KARACHI (Reuters) – Pakistan’s stocks are set to tumble on Monday as the political turmoil and violence unleashed after the killing of former prime minister Benazir Bhutto threatens to scare off foreign investors and damage the economy.
Bhutto was assassinated on Thursday ahead of elections scheduled for January 8, throwing into doubt a smooth transition to civilian-led democracy after almost a decade of military-backed government under President Pervez Musharraf.
“The likelihood is that foreign portfolio investors would start pulling out. If that happens that would mean a serious amount of selling,” said Nasim Baig, chief executive of Arif Habib Investments which manages $392 million (197 million pounds) in funds.
“This time we may try to conserve cash in case our investors want to cash out.”
Karachi, the biggest city, financial capital and main port, has been paralysed by a spasm of street violence. Shops have been shuttered, petrol stations have closed and railways have been attacked by angry mobs, bringing transport to a standstill.
A promising investment story less than a year ago, Pakistan is now gripped by fears of capital flight if security worsens.
There are also concerns that capital inflows from the Gulf, a substantial source of investment in Pakistani state assets and real estate, may also dry up.
“If the situation prolongs, there will be capital outflows and we will probably see Dubai market doing well because there is money flowing from Pakistan,” said Shoaib Memon, chief executive of Al Falah Securities, which is owned by the Abu Dhai Group, one of the largest foreign investors in Pakistan.
The Karachi stock market has gained 47 percent this year, outperforming major regional markets. The MSCI Asia Pacific index (excluding Japan) is up a third this year.
The gains followed above-average annual economic growth of around 7 percent for the past three years, the sale of state assets and a renewal of confidence in Pakistan following its alliance with Washington in the U.S. war on terror.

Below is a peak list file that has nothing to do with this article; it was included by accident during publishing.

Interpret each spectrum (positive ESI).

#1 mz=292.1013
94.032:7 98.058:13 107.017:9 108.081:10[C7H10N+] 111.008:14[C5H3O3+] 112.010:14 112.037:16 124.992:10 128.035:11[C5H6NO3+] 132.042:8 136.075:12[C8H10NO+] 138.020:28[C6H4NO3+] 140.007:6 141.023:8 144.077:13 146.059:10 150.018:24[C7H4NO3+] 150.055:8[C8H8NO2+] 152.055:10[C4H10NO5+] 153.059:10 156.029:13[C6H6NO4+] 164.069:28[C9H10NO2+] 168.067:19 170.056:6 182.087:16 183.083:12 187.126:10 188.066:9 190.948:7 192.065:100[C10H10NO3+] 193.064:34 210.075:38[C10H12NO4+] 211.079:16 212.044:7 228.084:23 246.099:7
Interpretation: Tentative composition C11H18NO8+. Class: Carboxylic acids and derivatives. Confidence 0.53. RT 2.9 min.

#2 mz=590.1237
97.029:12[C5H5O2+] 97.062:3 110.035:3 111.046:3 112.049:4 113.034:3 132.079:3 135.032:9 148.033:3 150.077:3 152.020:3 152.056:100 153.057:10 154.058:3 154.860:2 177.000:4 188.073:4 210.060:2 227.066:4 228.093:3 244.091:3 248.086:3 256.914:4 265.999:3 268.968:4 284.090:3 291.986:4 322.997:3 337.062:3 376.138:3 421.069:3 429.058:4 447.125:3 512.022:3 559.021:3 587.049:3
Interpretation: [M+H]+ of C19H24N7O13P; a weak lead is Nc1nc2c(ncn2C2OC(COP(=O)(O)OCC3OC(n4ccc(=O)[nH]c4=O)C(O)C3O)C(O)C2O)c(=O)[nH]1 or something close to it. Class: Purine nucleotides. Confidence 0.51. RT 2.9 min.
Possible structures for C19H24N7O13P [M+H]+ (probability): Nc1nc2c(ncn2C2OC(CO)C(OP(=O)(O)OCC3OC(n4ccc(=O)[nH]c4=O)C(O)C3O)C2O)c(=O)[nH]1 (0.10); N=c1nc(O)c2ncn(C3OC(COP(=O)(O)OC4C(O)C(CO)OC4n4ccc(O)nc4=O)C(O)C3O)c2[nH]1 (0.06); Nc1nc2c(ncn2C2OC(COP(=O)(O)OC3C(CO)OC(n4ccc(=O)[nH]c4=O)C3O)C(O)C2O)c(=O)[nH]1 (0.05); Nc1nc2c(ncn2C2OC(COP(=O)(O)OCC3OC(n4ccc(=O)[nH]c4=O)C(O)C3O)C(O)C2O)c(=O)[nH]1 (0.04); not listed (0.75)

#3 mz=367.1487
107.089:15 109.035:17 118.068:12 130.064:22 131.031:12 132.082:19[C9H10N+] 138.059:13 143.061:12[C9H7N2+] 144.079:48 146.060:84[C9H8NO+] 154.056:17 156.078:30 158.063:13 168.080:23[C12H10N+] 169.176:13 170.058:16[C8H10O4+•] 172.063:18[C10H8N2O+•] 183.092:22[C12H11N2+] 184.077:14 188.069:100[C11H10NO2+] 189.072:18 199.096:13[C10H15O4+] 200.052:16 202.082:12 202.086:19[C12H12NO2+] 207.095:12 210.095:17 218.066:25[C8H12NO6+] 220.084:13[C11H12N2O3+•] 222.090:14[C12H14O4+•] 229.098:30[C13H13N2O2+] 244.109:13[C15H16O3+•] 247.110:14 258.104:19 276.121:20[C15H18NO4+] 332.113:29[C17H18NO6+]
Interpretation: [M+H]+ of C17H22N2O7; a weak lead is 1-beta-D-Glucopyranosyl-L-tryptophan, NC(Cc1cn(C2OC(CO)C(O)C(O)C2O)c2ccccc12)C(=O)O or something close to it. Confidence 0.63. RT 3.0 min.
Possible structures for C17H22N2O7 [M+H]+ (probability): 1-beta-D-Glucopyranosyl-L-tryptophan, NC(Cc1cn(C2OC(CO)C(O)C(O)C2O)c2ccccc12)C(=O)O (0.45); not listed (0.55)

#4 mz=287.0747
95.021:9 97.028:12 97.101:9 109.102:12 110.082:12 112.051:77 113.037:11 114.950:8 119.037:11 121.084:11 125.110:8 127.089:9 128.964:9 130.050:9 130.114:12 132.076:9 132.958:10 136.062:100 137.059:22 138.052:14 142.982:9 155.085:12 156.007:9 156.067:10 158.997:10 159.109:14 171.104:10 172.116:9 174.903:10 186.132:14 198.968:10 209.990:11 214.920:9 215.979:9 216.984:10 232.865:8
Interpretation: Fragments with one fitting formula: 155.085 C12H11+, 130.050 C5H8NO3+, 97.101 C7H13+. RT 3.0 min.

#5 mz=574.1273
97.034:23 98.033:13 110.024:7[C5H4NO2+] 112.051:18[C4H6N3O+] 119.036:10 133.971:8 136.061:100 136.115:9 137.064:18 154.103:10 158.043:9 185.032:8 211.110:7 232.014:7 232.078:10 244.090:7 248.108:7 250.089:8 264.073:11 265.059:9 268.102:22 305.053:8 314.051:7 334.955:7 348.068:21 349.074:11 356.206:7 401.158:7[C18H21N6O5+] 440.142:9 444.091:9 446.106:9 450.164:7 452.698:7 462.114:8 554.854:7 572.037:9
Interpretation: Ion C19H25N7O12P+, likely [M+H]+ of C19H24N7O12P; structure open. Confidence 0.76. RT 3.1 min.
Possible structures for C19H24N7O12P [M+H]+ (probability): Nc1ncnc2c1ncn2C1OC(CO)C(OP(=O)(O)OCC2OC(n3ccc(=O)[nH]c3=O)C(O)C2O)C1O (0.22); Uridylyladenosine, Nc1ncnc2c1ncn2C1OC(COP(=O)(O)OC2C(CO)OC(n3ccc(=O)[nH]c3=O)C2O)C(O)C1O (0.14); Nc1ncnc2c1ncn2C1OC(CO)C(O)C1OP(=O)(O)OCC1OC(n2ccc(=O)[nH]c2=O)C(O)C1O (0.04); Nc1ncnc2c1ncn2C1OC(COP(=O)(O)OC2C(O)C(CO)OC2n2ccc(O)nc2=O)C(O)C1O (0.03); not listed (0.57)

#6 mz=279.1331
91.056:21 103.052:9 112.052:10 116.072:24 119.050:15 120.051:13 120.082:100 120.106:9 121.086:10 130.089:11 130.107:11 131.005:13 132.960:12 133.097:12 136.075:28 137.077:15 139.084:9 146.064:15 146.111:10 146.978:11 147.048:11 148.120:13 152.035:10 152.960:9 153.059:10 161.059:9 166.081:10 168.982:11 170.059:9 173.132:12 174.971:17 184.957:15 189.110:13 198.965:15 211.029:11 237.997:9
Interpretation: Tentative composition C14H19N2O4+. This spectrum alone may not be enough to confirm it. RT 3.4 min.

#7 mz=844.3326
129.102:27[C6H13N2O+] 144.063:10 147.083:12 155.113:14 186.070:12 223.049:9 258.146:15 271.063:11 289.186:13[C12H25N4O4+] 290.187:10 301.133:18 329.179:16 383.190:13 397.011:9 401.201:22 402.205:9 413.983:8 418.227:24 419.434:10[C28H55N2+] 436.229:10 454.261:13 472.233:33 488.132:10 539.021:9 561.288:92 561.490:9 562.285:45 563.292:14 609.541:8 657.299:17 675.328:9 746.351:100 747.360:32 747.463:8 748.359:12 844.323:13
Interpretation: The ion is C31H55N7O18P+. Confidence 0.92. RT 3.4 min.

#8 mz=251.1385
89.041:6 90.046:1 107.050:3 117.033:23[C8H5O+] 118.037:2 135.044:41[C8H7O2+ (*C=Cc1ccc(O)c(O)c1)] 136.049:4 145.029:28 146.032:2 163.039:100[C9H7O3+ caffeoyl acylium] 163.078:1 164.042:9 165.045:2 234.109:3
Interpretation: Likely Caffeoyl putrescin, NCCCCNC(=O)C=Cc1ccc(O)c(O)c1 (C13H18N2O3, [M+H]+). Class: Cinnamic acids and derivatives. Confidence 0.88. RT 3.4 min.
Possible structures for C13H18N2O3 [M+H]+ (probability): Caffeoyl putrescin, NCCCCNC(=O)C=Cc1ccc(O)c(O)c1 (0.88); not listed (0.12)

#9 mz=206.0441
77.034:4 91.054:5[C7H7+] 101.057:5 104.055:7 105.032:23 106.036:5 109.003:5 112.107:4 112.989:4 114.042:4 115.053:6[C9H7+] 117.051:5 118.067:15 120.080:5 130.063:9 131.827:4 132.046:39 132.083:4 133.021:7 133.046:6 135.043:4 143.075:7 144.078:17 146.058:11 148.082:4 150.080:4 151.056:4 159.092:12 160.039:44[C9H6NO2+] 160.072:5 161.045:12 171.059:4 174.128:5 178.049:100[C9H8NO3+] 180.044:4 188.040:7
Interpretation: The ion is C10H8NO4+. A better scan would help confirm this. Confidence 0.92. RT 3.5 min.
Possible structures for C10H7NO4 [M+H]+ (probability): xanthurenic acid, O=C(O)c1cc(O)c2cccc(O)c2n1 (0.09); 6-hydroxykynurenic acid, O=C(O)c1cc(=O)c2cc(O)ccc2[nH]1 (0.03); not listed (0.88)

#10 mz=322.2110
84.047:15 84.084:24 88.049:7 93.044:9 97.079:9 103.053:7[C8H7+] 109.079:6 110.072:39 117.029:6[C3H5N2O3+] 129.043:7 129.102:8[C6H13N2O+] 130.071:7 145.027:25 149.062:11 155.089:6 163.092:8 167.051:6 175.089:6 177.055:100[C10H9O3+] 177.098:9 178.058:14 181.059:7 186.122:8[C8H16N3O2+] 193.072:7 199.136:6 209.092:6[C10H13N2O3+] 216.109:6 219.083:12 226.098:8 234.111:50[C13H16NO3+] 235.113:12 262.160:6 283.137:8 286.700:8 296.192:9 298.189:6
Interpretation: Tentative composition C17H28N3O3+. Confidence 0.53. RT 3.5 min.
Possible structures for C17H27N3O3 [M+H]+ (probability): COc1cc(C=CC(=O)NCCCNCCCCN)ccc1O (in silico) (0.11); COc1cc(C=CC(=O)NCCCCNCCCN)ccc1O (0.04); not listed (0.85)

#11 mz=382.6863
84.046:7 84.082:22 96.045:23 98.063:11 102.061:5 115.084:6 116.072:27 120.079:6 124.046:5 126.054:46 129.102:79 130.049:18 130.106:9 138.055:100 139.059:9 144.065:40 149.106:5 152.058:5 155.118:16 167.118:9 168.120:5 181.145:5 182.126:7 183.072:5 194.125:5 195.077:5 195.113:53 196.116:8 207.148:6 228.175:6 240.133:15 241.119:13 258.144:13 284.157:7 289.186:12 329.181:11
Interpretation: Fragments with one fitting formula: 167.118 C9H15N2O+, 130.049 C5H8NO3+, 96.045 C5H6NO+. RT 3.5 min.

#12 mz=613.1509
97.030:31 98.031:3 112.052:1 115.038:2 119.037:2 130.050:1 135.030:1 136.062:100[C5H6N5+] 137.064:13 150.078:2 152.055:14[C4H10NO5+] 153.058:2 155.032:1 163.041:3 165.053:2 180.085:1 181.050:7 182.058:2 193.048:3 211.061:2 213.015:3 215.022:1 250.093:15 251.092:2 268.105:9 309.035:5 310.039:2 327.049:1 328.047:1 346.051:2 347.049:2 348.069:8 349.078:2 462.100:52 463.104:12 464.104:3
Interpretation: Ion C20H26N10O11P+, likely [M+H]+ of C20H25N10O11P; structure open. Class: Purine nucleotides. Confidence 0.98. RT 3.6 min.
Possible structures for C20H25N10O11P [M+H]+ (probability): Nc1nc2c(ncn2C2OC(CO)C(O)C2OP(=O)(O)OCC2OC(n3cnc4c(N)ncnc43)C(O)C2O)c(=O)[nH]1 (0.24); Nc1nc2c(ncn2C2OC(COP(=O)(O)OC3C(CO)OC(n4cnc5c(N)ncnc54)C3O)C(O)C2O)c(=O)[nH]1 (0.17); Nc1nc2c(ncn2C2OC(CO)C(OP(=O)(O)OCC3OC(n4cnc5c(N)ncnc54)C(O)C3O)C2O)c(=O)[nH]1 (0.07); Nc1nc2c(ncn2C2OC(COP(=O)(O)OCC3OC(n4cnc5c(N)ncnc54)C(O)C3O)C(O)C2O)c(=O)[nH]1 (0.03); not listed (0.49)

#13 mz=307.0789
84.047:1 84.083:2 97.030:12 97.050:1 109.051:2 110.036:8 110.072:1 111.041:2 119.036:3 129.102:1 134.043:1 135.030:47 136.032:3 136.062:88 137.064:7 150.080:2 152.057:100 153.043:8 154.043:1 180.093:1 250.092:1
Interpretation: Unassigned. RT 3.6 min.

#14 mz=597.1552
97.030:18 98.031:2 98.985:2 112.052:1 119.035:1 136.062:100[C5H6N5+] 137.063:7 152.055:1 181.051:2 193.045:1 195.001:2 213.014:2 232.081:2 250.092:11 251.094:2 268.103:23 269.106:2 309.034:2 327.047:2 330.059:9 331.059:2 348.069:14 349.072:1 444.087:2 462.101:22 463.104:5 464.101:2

Growth is targeted to grow at 7.2 percent in the fiscal year to June 2008, but many economists doubt it can be achieved, given the turbulent political situation even before Bhutto’s death.
Musharraf imposed a state of emergency to ward off unrest surrounding a resurgent judiciary and to fight rising Islamic militancy in the region bordering Afghanistan.
Credit markets also underlined waning sentiment for Pakistan last week when on Friday the country’s five-year credit default swaps — a kind of insurance policy against default — widened by 100 basis points to 480 basis points.
Standard & Poor’s Rating Services also said on Friday that Pakistan’s sovereign credit ratings could be cut if Bhutto’s assassination heightened violence and political turmoil.
Brokers expect the stock market to fall to the limit of five percent of Monday. Under market rules designed to prevent panic selling, daily movement in the index is restricted.
“It is very hard to say whether recovery will come, no one knows anything about the political situation,” said Shuja Rizvi, director of equity broking at Capital One Equities Ltd.
Baig of Arif Habib Investments said he expected the market in the short term to find support at 10 times earnings, against its current value of 11.5 times 2008 earnings, which means a decline of 10 percent from current levels.
The KSE-100 index closed at 14,772.08 points on Thursday, hours before Bhutto was killed in a gun-and-bomb attack after an election-campaign rally. In the previous two trading days, the index had touched life-time closing highs. Financial markets were shut on Friday and Saturday because of the killing.
The Pakistani rupee closed at 61.32/34 on Thursday — a shade below a three-year low — and dealers said it may face further battering.
“The longer the uncertainty persists, the longer the damage and deeper the damage will be,” said Nadeem Naqvi, chief executive of AKD Securities.